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Minimizing Online Training Challenges

As we move closer to the Koha rollout, there will be many things for all of us Dynix users to learn, share and ponder.  Online trainings such as GoToMeeting or GoToWebinar sessions will be instructional cogs in the training wheel.Paisley2

Online training has its opportunities and challenges.  There is no travel so both time and money are saved however it can be more difficult to foster a sense of community in a virtual classroom and you may need (or feel the obligation) to multitask with class work and library work simultaneously.  In other words, it can be easier to get distracted and feel less engaged with online trainings.

What is preferable about in-person training and are there ways to foster these same things in online trainings?

Classroom training generally offers:

  • Non-distracting learning environment
  • Common purpose: a sense of community with other participants
  • Real-time dialogue
  • Visual cues: interest, disinterest, tired, crazy paisley pants…

All of these pieces add richness to the learning puzzle.  So how can these same things be facilitated in an online learning environment?

  • Can your library be staffed such that when you are scheduled for an online training you are not also scheduled to wear your library hat?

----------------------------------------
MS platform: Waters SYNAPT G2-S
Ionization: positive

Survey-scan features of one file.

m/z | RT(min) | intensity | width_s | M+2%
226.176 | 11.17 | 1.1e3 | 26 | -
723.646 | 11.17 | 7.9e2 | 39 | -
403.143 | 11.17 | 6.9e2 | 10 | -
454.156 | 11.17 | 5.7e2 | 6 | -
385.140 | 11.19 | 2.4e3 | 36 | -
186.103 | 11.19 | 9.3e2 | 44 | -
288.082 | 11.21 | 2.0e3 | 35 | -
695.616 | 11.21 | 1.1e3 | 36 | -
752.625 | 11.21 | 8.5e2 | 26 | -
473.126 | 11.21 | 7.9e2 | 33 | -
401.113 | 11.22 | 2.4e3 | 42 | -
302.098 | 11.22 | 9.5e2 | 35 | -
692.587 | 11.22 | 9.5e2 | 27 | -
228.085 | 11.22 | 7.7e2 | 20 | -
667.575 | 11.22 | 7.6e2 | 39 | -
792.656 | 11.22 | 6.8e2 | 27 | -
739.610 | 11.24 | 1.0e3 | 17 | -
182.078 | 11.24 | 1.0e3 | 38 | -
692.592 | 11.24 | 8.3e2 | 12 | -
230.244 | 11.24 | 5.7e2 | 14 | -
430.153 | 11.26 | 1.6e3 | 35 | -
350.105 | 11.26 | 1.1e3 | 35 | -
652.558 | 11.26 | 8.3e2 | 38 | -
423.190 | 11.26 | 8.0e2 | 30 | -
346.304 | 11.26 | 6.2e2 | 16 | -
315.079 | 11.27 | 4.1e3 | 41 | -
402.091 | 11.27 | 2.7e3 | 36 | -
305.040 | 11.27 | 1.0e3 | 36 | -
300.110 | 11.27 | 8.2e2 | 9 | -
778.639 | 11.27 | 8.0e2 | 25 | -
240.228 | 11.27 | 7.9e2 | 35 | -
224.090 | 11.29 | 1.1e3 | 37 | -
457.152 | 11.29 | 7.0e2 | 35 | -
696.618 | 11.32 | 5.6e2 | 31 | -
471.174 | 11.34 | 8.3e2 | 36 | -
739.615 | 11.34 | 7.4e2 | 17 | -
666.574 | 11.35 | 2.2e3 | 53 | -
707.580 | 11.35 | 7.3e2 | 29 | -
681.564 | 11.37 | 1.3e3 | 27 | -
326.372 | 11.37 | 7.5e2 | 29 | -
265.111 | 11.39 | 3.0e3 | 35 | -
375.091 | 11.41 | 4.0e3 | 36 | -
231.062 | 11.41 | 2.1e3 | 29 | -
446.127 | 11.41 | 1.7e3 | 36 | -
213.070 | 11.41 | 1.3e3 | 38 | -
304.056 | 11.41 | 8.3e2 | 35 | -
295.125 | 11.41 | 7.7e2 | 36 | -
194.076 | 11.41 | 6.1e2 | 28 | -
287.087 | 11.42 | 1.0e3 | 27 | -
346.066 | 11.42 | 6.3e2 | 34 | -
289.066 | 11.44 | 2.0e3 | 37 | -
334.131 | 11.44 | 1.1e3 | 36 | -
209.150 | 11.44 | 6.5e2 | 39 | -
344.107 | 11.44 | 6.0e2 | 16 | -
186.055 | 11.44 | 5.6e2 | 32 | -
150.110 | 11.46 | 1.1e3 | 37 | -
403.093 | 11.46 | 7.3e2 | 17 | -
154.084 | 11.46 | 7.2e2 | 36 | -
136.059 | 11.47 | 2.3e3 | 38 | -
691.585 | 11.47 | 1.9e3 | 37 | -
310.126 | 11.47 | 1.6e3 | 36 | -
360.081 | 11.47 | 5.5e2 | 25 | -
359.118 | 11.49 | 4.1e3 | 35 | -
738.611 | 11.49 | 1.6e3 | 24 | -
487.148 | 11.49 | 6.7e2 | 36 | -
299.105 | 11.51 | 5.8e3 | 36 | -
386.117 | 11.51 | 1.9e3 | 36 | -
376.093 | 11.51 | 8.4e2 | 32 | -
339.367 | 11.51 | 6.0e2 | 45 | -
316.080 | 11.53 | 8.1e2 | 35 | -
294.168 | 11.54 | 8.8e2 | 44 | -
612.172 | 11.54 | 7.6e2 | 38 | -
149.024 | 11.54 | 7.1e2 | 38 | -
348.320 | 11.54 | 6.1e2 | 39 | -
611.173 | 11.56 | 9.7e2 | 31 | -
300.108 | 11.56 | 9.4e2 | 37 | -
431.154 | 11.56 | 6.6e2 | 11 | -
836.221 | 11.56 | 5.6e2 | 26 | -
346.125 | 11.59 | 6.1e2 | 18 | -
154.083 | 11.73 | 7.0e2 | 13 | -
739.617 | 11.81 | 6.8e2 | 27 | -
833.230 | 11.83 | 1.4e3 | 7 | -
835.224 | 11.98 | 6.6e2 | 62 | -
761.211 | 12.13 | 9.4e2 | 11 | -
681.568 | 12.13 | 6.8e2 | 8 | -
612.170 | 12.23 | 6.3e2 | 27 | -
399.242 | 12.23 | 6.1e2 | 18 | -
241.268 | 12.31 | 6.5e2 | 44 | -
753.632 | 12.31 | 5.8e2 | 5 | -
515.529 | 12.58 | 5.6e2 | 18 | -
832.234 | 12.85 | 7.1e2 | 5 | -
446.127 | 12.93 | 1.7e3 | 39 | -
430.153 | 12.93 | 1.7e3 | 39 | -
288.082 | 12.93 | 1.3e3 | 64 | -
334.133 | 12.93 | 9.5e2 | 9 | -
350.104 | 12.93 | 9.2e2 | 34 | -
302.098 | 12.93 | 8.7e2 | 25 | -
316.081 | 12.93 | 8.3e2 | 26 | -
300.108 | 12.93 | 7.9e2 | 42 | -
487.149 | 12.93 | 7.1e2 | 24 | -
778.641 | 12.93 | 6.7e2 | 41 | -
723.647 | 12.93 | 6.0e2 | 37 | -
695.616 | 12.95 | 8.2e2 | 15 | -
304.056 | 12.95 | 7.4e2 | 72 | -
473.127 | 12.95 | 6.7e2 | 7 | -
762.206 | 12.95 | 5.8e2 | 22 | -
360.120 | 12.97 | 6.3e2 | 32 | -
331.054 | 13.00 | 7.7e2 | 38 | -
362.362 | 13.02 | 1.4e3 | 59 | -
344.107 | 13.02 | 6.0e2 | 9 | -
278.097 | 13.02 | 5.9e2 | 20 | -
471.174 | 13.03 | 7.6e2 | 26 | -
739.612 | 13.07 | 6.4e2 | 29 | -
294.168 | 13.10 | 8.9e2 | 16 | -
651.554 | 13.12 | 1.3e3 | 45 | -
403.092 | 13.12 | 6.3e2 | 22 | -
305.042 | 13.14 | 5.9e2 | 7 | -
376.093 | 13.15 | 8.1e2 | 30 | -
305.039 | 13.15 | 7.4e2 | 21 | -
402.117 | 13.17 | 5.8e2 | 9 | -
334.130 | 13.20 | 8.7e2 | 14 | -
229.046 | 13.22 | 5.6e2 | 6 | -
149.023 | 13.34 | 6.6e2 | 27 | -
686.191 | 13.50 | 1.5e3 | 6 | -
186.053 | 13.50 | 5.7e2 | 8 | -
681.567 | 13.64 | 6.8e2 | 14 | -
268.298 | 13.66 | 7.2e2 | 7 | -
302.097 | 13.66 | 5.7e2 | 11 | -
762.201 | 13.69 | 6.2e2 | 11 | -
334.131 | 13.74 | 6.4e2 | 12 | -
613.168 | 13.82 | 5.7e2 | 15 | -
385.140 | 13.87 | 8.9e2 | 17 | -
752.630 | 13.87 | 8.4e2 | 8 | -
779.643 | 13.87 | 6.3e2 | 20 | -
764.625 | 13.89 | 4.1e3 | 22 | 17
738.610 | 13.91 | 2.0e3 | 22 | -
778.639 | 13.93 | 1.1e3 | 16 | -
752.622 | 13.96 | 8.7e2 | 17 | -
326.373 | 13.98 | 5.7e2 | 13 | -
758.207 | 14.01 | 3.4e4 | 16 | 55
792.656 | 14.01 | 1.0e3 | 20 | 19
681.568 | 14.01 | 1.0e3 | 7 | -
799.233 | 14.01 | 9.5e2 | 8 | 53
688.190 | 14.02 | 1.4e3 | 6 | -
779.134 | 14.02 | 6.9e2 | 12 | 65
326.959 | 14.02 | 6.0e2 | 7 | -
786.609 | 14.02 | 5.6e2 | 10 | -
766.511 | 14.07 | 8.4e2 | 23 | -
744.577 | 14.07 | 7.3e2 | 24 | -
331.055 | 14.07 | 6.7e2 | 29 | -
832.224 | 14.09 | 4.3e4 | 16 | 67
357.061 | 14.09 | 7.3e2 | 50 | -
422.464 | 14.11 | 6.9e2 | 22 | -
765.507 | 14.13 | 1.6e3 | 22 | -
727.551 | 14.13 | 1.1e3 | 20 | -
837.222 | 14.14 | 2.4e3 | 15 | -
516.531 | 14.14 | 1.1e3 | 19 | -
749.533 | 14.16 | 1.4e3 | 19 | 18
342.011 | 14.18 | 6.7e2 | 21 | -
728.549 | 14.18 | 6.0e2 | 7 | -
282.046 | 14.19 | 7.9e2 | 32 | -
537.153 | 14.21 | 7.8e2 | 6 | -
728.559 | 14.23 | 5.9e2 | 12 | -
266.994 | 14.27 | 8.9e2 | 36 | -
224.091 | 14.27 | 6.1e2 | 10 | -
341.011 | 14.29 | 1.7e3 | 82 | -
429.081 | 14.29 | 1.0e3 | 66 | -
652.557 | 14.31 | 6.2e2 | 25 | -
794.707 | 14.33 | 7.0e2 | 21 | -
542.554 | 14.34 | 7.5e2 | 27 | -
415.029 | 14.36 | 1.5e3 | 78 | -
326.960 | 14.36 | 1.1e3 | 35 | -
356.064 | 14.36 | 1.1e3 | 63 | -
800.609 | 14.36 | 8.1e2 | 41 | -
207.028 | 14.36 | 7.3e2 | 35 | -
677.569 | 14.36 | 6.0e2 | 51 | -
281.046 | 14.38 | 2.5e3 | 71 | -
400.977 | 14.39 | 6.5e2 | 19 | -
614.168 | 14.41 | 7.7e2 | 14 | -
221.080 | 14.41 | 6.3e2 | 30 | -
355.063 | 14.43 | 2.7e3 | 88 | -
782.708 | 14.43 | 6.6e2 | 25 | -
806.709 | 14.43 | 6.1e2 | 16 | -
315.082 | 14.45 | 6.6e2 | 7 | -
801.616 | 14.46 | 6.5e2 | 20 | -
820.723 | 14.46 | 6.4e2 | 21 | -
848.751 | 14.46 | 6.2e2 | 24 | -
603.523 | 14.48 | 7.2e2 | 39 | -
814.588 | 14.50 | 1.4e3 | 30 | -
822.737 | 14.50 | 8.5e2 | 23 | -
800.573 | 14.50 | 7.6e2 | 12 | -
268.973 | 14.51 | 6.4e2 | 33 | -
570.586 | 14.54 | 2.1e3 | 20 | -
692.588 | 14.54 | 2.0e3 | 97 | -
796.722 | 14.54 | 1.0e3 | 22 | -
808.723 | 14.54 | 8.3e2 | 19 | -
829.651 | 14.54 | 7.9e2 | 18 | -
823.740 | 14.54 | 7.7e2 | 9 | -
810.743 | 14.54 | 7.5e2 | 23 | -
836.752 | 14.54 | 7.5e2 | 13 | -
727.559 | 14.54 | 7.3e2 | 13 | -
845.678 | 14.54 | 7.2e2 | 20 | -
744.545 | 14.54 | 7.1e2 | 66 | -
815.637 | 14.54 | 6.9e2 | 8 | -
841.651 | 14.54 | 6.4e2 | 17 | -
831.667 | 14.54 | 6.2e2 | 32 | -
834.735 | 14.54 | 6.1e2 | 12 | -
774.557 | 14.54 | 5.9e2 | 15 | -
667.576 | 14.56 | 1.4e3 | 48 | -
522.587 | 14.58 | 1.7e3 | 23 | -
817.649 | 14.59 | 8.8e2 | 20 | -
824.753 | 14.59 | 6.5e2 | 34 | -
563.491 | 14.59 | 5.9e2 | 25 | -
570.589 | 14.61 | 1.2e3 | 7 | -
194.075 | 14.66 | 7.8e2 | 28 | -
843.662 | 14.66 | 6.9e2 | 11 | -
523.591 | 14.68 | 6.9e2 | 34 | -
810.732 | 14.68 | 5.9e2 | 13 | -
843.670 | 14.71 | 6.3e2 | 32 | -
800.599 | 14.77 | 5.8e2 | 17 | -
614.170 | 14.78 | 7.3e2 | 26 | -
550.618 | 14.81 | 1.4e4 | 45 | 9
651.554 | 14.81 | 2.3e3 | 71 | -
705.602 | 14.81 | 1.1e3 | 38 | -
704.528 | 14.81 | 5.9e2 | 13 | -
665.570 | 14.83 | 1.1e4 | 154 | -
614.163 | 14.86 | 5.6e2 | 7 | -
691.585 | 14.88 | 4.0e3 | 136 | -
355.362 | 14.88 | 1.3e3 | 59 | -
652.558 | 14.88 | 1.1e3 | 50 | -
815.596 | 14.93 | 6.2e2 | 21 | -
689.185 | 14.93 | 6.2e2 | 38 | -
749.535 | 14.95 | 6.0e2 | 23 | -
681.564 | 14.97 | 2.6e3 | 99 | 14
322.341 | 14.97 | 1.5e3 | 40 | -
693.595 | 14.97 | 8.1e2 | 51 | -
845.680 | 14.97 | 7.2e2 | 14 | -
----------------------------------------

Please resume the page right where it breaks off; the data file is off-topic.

• If your library space has no quiet place from which to participate in an online training, can you take the class from home (this presumes that home is more quiet than work)?
  • Community occurs through everyone building a social presence.  The easiest way to be socially present is to have technology for real-time participation, e.g. a microphone.  It will make the experience more engaging for all involved.

Please share what you like about in-person training and how that can be fostered in an online environment.

Comments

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I was talking last week with the head of MATC's paralegal program and she told me her department will, by next fall, be conducting live classes at both the west side and the Truax campuses using Cisco's Telepresence. It's not going to substitute for being in a classroom with a live person though, as she and other teachers will be working alternately at each of the sites. Anyway, here's a link to Cisco's "public telepresence" and wouldn't it be cool for a new library to have such a facility?
http://www.cisco.com/en/US/solutions/ns669/public_telepresence.html

Thanks for sharing this information about Cisco's Telepresence, Carla. It's something to think about!

Some of us are pretty technophobic and that just ramps up the anxiety level even before we start a meeting. I don't know what can be done about that. I know most of us realize it's just a matter of logging in to a website and plugging in some headphones with an attached microphone but it's an issue. And if no one has seen the software in use before, the presentation can take a little getting used to. Perhaps beforehand someone could post a series of screenshots of what we'll be seeing when we log in and during the course of the presentation, with explanations of what will happen in certain areas (with pointers to the areas) would help. Maybe a screencast of the software in use with these descriptions would help too.